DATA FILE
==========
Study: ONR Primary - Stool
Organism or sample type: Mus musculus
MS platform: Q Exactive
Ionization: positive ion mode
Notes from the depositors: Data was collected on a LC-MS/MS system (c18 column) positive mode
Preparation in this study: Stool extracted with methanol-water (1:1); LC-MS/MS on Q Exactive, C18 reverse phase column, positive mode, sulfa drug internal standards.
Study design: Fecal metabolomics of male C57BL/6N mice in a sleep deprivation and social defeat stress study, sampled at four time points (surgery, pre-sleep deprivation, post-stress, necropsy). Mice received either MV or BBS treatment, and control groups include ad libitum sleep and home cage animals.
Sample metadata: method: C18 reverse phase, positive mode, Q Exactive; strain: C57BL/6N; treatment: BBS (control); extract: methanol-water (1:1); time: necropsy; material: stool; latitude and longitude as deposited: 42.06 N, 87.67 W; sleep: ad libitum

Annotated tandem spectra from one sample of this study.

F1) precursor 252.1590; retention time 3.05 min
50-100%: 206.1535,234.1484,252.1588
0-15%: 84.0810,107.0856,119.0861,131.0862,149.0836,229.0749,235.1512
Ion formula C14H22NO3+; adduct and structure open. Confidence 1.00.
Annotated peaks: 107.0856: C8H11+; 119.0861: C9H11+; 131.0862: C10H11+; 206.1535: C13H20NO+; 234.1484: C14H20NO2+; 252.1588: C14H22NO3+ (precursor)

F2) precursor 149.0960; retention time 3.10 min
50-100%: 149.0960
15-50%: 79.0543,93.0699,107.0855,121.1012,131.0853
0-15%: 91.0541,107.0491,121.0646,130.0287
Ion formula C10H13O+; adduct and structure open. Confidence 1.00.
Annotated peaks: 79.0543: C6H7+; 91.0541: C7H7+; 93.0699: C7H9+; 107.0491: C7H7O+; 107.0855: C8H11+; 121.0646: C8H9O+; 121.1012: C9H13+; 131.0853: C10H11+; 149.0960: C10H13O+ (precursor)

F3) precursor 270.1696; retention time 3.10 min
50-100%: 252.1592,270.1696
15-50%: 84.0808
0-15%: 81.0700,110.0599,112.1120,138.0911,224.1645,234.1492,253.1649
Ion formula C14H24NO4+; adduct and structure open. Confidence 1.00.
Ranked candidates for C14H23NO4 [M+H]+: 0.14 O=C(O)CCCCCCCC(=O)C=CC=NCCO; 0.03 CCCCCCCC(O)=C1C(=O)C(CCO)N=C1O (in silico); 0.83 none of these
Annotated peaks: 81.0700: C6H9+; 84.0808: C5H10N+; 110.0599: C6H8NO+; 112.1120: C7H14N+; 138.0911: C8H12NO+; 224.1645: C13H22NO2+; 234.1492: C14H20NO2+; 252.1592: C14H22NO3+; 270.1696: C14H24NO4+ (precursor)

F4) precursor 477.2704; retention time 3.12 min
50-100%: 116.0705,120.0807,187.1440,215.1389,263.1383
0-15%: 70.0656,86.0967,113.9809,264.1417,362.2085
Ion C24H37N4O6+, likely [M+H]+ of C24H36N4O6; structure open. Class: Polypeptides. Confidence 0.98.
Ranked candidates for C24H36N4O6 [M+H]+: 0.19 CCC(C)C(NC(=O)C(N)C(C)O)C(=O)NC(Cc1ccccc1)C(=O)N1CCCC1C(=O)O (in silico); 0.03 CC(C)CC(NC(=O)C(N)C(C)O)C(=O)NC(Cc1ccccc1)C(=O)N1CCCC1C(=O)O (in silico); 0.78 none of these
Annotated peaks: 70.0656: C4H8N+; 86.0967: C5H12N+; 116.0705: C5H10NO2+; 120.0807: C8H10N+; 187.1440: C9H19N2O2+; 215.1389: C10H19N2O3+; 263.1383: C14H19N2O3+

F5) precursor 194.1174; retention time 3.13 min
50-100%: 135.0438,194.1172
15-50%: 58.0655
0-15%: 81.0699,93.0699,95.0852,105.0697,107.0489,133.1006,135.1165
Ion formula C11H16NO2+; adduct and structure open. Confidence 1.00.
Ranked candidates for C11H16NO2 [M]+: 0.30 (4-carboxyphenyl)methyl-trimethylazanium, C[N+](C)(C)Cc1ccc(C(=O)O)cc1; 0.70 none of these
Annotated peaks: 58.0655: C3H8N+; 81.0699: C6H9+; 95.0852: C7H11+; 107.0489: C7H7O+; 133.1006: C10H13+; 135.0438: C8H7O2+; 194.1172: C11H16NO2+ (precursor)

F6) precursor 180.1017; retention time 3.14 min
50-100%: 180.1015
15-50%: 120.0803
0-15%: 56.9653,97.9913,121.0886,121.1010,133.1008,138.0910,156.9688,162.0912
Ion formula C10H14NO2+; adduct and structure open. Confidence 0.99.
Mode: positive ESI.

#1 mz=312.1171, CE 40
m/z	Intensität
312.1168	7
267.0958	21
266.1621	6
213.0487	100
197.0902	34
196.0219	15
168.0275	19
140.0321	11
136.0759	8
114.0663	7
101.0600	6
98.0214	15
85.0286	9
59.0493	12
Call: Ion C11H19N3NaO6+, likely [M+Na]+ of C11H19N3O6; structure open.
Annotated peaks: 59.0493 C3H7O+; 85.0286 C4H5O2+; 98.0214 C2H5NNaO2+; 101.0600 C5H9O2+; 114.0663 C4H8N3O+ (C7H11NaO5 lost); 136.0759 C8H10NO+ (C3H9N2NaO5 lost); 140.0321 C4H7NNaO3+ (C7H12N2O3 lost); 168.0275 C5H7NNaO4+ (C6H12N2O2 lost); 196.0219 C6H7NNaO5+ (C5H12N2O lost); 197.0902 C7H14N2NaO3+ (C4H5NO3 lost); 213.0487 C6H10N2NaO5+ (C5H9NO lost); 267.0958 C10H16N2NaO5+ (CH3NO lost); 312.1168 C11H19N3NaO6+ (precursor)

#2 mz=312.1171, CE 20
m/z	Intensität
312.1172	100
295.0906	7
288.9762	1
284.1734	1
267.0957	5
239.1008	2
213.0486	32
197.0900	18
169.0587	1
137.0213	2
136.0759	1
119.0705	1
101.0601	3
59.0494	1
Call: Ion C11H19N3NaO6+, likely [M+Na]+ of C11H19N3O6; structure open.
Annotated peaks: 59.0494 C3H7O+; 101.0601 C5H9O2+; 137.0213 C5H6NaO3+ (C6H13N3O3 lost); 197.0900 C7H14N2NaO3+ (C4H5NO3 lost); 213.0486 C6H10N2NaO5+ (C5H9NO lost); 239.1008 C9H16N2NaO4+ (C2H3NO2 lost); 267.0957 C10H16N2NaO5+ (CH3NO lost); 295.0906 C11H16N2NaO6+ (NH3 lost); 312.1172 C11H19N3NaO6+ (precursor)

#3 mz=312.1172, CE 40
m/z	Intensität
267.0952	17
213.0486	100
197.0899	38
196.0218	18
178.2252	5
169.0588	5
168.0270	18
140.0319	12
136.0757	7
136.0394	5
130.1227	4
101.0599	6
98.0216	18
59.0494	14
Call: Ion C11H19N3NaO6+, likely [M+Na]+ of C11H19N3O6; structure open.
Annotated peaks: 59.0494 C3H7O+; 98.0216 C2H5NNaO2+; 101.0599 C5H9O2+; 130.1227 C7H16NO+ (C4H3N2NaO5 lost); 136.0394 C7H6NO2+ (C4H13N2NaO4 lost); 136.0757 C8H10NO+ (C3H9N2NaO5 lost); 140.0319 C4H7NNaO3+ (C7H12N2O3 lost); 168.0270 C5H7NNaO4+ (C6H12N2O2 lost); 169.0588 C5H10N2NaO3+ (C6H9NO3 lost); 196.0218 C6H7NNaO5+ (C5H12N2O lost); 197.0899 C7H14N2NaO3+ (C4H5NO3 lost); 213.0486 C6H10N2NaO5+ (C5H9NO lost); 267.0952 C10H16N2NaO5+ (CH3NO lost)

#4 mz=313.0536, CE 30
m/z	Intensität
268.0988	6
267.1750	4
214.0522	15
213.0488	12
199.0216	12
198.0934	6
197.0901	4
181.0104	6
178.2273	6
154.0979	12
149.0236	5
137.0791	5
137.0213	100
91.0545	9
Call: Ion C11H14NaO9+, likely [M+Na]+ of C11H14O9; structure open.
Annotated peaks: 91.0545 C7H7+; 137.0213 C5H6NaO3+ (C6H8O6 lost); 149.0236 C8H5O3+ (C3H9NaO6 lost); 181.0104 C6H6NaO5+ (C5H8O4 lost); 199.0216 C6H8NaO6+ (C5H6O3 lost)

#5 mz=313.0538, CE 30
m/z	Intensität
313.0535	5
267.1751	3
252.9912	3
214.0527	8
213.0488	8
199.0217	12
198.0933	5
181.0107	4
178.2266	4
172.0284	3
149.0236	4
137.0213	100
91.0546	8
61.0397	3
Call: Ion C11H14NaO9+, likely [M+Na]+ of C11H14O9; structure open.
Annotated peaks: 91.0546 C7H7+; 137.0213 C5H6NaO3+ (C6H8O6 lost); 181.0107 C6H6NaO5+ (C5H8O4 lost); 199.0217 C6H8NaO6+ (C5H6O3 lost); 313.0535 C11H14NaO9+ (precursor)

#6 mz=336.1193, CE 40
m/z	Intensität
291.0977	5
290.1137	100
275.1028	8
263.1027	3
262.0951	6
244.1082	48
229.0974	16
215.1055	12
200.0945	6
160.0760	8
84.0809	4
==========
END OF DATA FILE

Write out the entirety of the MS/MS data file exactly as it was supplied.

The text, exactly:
Study: ONR Primary - Stool
Organism or sample type: Mus musculus
MS platform: Q Exactive
Ionization: positive ion mode
Notes from the depositors: Data was collected on a LC-MS/MS system (c18 column) positive mode
Preparation in this study: Stool extracted with methanol-water (1:1); LC-MS/MS on Q Exactive, C18 reverse phase column, positive mode, sulfa drug internal standards.
Study design: Fecal metabolomics of male C57BL/6N mice in a sleep deprivation and social defeat stress study, sampled at four time points (surgery, pre-sleep deprivation, post-stress, necropsy). Mice received either MV or BBS treatment, and control groups include ad libitum sleep and home cage animals.
Sample metadata: method: C18 reverse phase, positive mode, Q Exactive; strain: C57BL/6N; treatment: BBS (control); extract: methanol-water (1:1); time: necropsy; material: stool; latitude and longitude as deposited: 42.06 N, 87.67 W; sleep: ad libitum

Annotated tandem spectra from one sample of this study.

F1) precursor 252.1590; retention time 3.05 min
50-100%: 206.1535,234.1484,252.1588
0-15%: 84.0810,107.0856,119.0861,131.0862,149.0836,229.0749,235.1512
Ion formula C14H22NO3+; adduct and structure open. Confidence 1.00.
Annotated peaks: 107.0856: C8H11+; 119.0861: C9H11+; 131.0862: C10H11+; 206.1535: C13H20NO+; 234.1484: C14H20NO2+; 252.1588: C14H22NO3+ (precursor)

F2) precursor 149.0960; retention time 3.10 min
50-100%: 149.0960
15-50%: 79.0543,93.0699,107.0855,121.1012,131.0853
0-15%: 91.0541,107.0491,121.0646,130.0287
Ion formula C10H13O+; adduct and structure open. Confidence 1.00.
Annotated peaks: 79.0543: C6H7+; 91.0541: C7H7+; 93.0699: C7H9+; 107.0491: C7H7O+; 107.0855: C8H11+; 121.0646: C8H9O+; 121.1012: C9H13+; 131.0853: C10H11+; 149.0960: C10H13O+ (precursor)

F3) precursor 270.1696; retention time 3.10 min
50-100%: 252.1592,270.1696
15-50%: 84.0808
0-15%: 81.0700,110.0599,112.1120,138.0911,224.1645,234.1492,253.1649
Ion formula C14H24NO4+; adduct and structure open. Confidence 1.00.
Ranked candidates for C14H23NO4 [M+H]+: 0.14 O=C(O)CCCCCCCC(=O)C=CC=NCCO; 0.03 CCCCCCCC(O)=C1C(=O)C(CCO)N=C1O (in silico); 0.83 none of these
Annotated peaks: 81.0700: C6H9+; 84.0808: C5H10N+; 110.0599: C6H8NO+; 112.1120: C7H14N+; 138.0911: C8H12NO+; 224.1645: C13H22NO2+; 234.1492: C14H20NO2+; 252.1592: C14H22NO3+; 270.1696: C14H24NO4+ (precursor)

F4) precursor 477.2704; retention time 3.12 min
50-100%: 116.0705,120.0807,187.1440,215.1389,263.1383
0-15%: 70.0656,86.0967,113.9809,264.1417,362.2085
Ion C24H37N4O6+, likely [M+H]+ of C24H36N4O6; structure open. Class: Polypeptides. Confidence 0.98.
Ranked candidates for C24H36N4O6 [M+H]+: 0.19 CCC(C)C(NC(=O)C(N)C(C)O)C(=O)NC(Cc1ccccc1)C(=O)N1CCCC1C(=O)O (in silico); 0.03 CC(C)CC(NC(=O)C(N)C(C)O)C(=O)NC(Cc1ccccc1)C(=O)N1CCCC1C(=O)O (in silico); 0.78 none of these
Annotated peaks: 70.0656: C4H8N+; 86.0967: C5H12N+; 116.0705: C5H10NO2+; 120.0807: C8H10N+; 187.1440: C9H19N2O2+; 215.1389: C10H19N2O3+; 263.1383: C14H19N2O3+

F5) precursor 194.1174; retention time 3.13 min
50-100%: 135.0438,194.1172
15-50%: 58.0655
0-15%: 81.0699,93.0699,95.0852,105.0697,107.0489,133.1006,135.1165
Ion formula C11H16NO2+; adduct and structure open. Confidence 1.00.
Ranked candidates for C11H16NO2 [M]+: 0.30 (4-carboxyphenyl)methyl-trimethylazanium, C[N+](C)(C)Cc1ccc(C(=O)O)cc1; 0.70 none of these
Annotated peaks: 58.0655: C3H8N+; 81.0699: C6H9+; 95.0852: C7H11+; 107.0489: C7H7O+; 133.1006: C10H13+; 135.0438: C8H7O2+; 194.1172: C11H16NO2+ (precursor)

F6) precursor 180.1017; retention time 3.14 min
50-100%: 180.1015
15-50%: 120.0803
0-15%: 56.9653,97.9913,121.0886,121.1010,133.1008,138.0910,156.9688,162.0912
Ion formula C10H14NO2+; adduct and structure open. Confidence 0.99.
Mode: positive ESI.

#1 mz=312.1171, CE 40
m/z	Intensität
312.1168	7
267.0958	21
266.1621	6
213.0487	100
197.0902	34
196.0219	15
168.0275	19
140.0321	11
136.0759	8
114.0663	7
101.0600	6
98.0214	15
85.0286	9
59.0493	12
Call: Ion C11H19N3NaO6+, likely [M+Na]+ of C11H19N3O6; structure open.
Annotated peaks: 59.0493 C3H7O+; 85.0286 C4H5O2+; 98.0214 C2H5NNaO2+; 101.0600 C5H9O2+; 114.0663 C4H8N3O+ (C7H11NaO5 lost); 136.0759 C8H10NO+ (C3H9N2NaO5 lost); 140.0321 C4H7NNaO3+ (C7H12N2O3 lost); 168.0275 C5H7NNaO4+ (C6H12N2O2 lost); 196.0219 C6H7NNaO5+ (C5H12N2O lost); 197.0902 C7H14N2NaO3+ (C4H5NO3 lost); 213.0487 C6H10N2NaO5+ (C5H9NO lost); 267.0958 C10H16N2NaO5+ (CH3NO lost); 312.1168 C11H19N3NaO6+ (precursor)

#2 mz=312.1171, CE 20
m/z	Intensität
312.1172	100
295.0906	7
288.9762	1
284.1734	1
267.0957	5
239.1008	2
213.0486	32
197.0900	18
169.0587	1
137.0213	2
136.0759	1
119.0705	1
101.0601	3
59.0494	1
Call: Ion C11H19N3NaO6+, likely [M+Na]+ of C11H19N3O6; structure open.
Annotated peaks: 59.0494 C3H7O+; 101.0601 C5H9O2+; 137.0213 C5H6NaO3+ (C6H13N3O3 lost); 197.0900 C7H14N2NaO3+ (C4H5NO3 lost); 213.0486 C6H10N2NaO5+ (C5H9NO lost); 239.1008 C9H16N2NaO4+ (C2H3NO2 lost); 267.0957 C10H16N2NaO5+ (CH3NO lost); 295.0906 C11H16N2NaO6+ (NH3 lost); 312.1172 C11H19N3NaO6+ (precursor)

#3 mz=312.1172, CE 40
m/z	Intensität
267.0952	17
213.0486	100
197.0899	38
196.0218	18
178.2252	5
169.0588	5
168.0270	18
140.0319	12
136.0757	7
136.0394	5
130.1227	4
101.0599	6
98.0216	18
59.0494	14
Call: Ion C11H19N3NaO6+, likely [M+Na]+ of C11H19N3O6; structure open.
Annotated peaks: 59.0494 C3H7O+; 98.0216 C2H5NNaO2+; 101.0599 C5H9O2+; 130.1227 C7H16NO+ (C4H3N2NaO5 lost); 136.0394 C7H6NO2+ (C4H13N2NaO4 lost); 136.0757 C8H10NO+ (C3H9N2NaO5 lost); 140.0319 C4H7NNaO3+ (C7H12N2O3 lost); 168.0270 C5H7NNaO4+ (C6H12N2O2 lost); 169.0588 C5H10N2NaO3+ (C6H9NO3 lost); 196.0218 C6H7NNaO5+ (C5H12N2O lost); 197.0899 C7H14N2NaO3+ (C4H5NO3 lost); 213.0486 C6H10N2NaO5+ (C5H9NO lost); 267.0952 C10H16N2NaO5+ (CH3NO lost)

#4 mz=313.0536, CE 30
m/z	Intensität
268.0988	6
267.1750	4
214.0522	15
213.0488	12
199.0216	12
198.0934	6
197.0901	4
181.0104	6
178.2273	6
154.0979	12
149.0236	5
137.0791	5
137.0213	100
91.0545	9
Call: Ion C11H14NaO9+, likely [M+Na]+ of C11H14O9; structure open.
Annotated peaks: 91.0545 C7H7+; 137.0213 C5H6NaO3+ (C6H8O6 lost); 149.0236 C8H5O3+ (C3H9NaO6 lost); 181.0104 C6H6NaO5+ (C5H8O4 lost); 199.0216 C6H8NaO6+ (C5H6O3 lost)

#5 mz=313.0538, CE 30
m/z	Intensität
313.0535	5
267.1751	3
252.9912	3
214.0527	8
213.0488	8
199.0217	12
198.0933	5
181.0107	4
178.2266	4
172.0284	3
149.0236	4
137.0213	100
91.0546	8
61.0397	3
Call: Ion C11H14NaO9+, likely [M+Na]+ of C11H14O9; structure open.
Annotated peaks: 91.0546 C7H7+; 137.0213 C5H6NaO3+ (C6H8O6 lost); 181.0107 C6H6NaO5+ (C5H8O4 lost); 199.0217 C6H8NaO6+ (C5H6O3 lost); 313.0535 C11H14NaO9+ (precursor)

#6 mz=336.1193, CE 40
m/z	Intensität
291.0977	5
290.1137	100
275.1028	8
263.1027	3
262.0951	6
244.1082	48
229.0974	16
215.1055	12
200.0945	6
160.0760	8
84.0809	4